Wed., Jan. 7, 2015 – 2 min. read
Toronto’s French community braved frigid temperatures Wednesday evening for a sombre candlelight vigil to commemorate those slain in a terrorist attack on the offices of the weekly satirical newspaper, Charlie Hebdo.
“I don’t think people understand how crucial this newspaper is to French culture,” Marc Albert Cormier, an elected consular representative for French citizens abroad, said at the vigil. “It’s a very provocative, almost insulting newspaper in some ways, but it’s all about freedom of speech — it’s all about jolting you out of everyday perceptions and ideas.”
Shivering in parkas and scarves in front of the French consulate at Yonge and Bloor Sts., attendees clutched candles, French flags and posters that read “Je suis Charlie”: a now-popular sentiment meant to express solidarity with the newspaper.
“What happened today is absolutely tragic beyond words.”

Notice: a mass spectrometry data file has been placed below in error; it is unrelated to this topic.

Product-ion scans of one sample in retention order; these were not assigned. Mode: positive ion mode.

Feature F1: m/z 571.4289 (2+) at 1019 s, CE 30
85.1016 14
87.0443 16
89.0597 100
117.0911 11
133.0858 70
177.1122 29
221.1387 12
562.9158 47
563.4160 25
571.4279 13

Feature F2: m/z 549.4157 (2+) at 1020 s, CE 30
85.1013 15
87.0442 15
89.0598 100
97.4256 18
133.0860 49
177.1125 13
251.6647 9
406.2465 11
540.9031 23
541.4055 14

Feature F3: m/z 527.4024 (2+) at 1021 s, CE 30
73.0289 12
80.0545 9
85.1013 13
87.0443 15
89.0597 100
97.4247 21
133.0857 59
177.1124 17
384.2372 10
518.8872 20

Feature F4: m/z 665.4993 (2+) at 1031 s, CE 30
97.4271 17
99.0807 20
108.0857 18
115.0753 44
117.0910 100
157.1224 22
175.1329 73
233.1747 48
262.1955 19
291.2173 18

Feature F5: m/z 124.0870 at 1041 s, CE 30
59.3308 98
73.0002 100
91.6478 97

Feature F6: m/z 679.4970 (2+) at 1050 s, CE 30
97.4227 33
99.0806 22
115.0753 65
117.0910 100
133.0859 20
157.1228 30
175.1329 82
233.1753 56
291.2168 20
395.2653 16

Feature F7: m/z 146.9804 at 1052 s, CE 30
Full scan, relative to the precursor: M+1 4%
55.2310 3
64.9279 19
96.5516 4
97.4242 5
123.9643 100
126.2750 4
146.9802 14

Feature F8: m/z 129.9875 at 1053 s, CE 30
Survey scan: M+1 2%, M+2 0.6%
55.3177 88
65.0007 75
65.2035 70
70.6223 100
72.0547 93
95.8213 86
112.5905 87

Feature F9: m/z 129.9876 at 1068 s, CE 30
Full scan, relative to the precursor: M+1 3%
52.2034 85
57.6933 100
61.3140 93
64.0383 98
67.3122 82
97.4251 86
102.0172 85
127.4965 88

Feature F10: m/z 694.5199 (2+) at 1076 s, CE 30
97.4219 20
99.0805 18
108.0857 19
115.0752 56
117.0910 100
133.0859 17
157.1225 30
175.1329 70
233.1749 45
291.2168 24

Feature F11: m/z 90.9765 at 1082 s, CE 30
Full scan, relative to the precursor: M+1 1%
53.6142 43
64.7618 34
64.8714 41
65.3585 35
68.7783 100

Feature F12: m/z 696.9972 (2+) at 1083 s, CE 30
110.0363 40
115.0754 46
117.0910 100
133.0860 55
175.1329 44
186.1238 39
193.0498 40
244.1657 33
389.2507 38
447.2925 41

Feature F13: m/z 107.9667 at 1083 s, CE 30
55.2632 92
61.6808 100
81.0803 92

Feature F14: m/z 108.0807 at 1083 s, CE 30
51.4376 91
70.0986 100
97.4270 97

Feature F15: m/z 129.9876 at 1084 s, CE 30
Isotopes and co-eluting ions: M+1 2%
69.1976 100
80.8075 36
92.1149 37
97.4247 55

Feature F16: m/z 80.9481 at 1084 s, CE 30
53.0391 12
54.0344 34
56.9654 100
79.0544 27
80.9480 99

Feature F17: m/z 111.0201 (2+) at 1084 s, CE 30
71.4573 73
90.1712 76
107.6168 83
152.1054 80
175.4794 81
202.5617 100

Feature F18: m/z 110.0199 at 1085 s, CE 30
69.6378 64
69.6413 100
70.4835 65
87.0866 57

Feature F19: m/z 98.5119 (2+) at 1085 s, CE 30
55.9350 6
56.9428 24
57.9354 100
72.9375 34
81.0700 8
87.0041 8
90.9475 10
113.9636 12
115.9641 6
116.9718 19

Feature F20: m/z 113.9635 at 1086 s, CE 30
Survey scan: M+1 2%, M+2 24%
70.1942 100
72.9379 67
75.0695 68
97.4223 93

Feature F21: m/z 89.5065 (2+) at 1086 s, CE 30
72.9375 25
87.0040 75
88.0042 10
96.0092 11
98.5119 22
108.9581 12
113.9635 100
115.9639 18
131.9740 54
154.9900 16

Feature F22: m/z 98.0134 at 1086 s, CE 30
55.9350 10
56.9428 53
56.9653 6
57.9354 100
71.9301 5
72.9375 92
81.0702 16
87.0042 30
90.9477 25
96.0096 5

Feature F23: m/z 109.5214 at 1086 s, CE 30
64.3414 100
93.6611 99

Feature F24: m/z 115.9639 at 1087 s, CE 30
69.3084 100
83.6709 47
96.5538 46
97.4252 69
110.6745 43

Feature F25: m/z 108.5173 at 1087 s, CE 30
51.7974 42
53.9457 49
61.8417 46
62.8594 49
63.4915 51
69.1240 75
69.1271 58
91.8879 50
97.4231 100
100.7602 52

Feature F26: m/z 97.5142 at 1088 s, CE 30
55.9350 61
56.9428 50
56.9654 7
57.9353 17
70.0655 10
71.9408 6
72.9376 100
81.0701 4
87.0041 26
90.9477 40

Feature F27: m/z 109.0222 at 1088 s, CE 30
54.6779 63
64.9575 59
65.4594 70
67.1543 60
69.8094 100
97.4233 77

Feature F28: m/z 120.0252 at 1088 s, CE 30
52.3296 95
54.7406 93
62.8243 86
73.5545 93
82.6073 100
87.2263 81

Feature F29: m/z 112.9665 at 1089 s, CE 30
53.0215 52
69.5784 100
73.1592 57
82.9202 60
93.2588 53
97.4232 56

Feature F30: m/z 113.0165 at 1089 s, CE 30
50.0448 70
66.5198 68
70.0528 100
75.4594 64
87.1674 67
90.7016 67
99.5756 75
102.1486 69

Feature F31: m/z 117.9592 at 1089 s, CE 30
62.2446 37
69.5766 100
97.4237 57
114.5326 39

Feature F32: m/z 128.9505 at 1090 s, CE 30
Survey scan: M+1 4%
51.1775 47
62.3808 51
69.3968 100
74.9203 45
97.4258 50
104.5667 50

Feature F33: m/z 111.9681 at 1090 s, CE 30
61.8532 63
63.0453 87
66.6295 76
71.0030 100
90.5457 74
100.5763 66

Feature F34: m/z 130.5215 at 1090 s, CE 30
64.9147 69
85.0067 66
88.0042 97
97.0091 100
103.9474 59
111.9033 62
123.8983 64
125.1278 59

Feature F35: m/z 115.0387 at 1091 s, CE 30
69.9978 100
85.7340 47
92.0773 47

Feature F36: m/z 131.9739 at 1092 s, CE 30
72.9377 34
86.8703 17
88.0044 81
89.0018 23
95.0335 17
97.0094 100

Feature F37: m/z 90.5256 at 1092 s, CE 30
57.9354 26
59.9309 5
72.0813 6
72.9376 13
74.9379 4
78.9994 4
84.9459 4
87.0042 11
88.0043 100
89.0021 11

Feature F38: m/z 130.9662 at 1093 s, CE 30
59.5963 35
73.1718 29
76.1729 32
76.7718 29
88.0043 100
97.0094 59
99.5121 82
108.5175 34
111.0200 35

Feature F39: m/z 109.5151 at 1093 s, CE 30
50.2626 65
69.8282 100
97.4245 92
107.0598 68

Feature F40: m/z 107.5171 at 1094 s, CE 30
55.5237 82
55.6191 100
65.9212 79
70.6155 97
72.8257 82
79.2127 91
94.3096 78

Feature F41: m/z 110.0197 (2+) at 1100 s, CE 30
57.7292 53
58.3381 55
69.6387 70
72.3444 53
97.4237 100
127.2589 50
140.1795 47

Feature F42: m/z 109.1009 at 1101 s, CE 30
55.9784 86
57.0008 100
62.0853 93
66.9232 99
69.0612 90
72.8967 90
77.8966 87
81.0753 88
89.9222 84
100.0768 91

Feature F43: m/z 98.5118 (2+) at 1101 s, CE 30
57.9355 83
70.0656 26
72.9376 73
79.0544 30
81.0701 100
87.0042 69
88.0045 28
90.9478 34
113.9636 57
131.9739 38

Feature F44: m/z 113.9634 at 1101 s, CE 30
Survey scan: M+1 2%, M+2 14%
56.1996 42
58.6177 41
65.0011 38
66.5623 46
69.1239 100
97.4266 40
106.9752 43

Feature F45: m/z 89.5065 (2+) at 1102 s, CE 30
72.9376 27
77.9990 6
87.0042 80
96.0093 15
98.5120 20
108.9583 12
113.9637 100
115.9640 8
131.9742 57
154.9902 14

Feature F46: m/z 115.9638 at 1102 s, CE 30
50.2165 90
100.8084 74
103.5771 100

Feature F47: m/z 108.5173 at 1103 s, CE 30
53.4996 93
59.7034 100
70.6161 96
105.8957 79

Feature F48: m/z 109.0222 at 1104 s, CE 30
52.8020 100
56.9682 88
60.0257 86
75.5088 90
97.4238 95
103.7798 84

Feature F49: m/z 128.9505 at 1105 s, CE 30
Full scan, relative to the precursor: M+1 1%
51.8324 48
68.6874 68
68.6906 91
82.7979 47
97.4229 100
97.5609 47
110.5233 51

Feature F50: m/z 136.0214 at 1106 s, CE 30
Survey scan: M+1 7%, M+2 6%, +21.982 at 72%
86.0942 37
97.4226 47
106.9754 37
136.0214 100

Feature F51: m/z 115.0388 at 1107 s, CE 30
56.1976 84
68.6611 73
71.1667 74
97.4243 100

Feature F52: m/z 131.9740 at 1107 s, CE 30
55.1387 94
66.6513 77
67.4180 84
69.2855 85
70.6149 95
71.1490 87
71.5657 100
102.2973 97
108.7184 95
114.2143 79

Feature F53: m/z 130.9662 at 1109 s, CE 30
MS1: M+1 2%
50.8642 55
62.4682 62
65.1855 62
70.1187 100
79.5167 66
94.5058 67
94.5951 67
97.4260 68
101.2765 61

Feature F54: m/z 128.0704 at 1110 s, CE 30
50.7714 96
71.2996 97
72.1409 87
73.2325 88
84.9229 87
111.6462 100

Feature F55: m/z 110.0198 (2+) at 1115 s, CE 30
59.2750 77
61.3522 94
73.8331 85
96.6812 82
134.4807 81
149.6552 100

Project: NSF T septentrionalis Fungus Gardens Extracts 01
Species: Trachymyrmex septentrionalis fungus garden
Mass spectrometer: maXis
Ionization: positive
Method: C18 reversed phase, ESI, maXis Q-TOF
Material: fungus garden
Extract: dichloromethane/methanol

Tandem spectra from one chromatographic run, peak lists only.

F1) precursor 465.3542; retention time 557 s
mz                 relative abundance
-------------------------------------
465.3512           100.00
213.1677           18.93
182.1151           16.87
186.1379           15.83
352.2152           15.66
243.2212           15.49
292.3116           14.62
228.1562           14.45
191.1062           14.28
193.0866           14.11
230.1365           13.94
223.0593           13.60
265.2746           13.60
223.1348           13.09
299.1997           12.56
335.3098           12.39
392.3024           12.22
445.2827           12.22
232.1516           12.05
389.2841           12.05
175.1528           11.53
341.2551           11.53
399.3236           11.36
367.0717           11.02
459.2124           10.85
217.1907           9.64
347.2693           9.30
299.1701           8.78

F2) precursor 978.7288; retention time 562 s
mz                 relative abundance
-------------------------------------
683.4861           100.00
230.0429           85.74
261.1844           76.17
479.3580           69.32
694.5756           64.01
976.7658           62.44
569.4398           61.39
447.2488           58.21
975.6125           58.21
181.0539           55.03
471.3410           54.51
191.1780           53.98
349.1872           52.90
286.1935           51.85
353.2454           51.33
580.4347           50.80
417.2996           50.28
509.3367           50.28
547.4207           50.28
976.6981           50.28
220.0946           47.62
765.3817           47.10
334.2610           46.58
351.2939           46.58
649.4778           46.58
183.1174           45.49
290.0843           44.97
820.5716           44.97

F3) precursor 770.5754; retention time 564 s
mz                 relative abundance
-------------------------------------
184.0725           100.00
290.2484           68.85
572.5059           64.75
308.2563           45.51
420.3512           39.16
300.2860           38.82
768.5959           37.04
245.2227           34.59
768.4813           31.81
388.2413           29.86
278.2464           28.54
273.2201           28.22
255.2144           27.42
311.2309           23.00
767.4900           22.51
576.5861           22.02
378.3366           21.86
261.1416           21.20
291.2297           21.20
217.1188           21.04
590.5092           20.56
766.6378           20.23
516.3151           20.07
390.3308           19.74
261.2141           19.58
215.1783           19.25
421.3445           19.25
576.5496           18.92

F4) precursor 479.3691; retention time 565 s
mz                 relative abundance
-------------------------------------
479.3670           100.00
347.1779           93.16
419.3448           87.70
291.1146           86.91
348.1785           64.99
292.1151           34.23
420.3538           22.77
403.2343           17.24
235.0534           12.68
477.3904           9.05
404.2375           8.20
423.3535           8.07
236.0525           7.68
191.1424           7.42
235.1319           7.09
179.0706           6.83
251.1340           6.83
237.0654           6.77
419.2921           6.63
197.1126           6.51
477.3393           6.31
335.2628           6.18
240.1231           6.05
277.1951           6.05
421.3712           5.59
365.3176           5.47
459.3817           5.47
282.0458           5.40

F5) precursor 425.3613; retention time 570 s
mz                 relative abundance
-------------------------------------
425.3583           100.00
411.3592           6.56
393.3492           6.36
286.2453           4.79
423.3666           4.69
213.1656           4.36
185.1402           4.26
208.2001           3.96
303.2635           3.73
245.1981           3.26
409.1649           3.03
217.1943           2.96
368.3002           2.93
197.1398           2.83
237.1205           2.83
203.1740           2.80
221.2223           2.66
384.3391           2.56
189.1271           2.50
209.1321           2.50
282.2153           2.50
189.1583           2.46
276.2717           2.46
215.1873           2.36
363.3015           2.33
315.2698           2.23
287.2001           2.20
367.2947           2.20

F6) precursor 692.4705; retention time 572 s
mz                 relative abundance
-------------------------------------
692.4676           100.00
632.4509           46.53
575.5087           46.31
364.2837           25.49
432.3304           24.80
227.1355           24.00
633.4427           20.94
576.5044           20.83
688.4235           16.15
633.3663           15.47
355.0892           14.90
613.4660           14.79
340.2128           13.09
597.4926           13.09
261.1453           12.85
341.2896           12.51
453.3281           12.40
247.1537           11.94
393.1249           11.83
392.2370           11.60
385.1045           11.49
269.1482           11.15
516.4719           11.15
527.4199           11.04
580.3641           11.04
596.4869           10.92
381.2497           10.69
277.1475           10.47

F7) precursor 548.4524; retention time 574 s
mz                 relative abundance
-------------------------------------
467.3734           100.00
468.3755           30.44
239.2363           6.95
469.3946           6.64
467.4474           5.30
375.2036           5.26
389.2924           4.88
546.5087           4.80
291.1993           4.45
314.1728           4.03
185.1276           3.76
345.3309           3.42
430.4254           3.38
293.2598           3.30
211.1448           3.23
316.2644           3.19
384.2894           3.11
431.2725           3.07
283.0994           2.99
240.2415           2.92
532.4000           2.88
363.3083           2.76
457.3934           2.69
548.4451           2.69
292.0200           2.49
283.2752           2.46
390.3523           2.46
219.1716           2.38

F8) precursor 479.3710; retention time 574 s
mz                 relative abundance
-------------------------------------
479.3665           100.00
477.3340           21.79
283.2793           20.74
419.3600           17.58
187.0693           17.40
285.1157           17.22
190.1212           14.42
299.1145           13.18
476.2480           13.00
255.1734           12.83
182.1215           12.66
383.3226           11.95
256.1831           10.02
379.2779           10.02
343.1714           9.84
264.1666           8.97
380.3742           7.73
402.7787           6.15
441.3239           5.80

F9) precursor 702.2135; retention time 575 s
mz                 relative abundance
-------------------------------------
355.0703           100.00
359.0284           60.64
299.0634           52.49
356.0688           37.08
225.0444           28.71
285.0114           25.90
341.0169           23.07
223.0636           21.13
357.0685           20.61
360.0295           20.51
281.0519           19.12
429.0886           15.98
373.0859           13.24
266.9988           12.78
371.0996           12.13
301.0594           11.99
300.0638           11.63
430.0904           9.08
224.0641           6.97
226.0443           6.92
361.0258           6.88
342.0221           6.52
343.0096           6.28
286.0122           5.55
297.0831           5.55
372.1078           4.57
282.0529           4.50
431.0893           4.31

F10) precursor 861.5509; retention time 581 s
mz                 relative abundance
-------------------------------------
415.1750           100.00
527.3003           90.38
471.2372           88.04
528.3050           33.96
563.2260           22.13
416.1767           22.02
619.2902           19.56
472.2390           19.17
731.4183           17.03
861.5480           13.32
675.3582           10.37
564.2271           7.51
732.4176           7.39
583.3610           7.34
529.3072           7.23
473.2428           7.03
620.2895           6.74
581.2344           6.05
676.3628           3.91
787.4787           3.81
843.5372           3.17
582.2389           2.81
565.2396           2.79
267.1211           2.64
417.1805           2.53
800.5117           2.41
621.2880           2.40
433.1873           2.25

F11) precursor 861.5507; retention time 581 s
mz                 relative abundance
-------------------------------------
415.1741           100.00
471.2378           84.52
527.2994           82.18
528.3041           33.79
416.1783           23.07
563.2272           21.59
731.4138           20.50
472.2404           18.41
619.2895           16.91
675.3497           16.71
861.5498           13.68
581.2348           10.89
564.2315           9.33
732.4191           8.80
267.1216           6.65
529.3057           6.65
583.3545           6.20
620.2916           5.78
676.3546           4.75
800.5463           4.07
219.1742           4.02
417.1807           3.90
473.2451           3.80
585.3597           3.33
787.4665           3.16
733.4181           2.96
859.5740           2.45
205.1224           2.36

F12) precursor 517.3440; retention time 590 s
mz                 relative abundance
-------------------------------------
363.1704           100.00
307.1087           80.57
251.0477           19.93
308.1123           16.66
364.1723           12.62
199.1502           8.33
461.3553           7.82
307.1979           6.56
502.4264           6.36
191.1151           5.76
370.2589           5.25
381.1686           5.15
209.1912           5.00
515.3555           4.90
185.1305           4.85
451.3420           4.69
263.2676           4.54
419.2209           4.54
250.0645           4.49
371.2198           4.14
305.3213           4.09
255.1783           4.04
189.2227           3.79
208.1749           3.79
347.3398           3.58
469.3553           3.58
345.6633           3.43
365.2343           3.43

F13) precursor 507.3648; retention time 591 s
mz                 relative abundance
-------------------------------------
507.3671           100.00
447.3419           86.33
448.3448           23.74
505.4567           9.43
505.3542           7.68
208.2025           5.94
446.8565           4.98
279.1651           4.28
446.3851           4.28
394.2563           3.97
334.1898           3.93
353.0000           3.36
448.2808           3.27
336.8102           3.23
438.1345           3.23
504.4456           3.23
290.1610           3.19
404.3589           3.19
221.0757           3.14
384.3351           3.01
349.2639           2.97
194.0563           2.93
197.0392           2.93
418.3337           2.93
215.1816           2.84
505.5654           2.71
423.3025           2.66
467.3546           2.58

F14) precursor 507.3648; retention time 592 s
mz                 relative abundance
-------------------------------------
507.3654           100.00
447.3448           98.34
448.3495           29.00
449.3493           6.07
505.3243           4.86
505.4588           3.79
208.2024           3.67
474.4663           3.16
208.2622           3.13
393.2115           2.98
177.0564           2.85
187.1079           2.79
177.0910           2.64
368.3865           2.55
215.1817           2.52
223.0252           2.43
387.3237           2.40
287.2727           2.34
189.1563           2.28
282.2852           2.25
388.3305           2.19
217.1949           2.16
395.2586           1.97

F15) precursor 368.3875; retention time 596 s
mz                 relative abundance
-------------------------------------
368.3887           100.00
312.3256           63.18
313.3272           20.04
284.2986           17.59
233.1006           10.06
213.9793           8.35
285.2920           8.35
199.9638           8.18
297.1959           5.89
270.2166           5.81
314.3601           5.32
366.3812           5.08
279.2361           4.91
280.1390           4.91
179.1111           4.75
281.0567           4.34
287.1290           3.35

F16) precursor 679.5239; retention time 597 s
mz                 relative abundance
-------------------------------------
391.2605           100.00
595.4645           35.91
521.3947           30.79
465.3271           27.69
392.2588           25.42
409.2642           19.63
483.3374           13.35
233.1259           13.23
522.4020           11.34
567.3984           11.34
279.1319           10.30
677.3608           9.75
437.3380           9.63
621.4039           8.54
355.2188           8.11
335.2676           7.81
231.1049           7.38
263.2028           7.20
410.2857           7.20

Toronto’s French community maintains close ties through Facebook, said Florent Guérard, the vigil’s organizer. As soon as he heard of the attacks Wednesday morning, he created the Facebook event and by the afternoon, hundreds of expatriates like himself had committed to attend.
“It was spontaneous,” Guérard, who works in finance, said of the vigil. “There was a need for the French community to gather around and mourn those victims and maybe to think about what (the attack) represents for us.”
To Guérard, it was clearly an assault on freedom of speech. That so many people came out despite the bitter cold shows his compatriots’ solidarity with a paper that took such a strong stance against extremism, he added.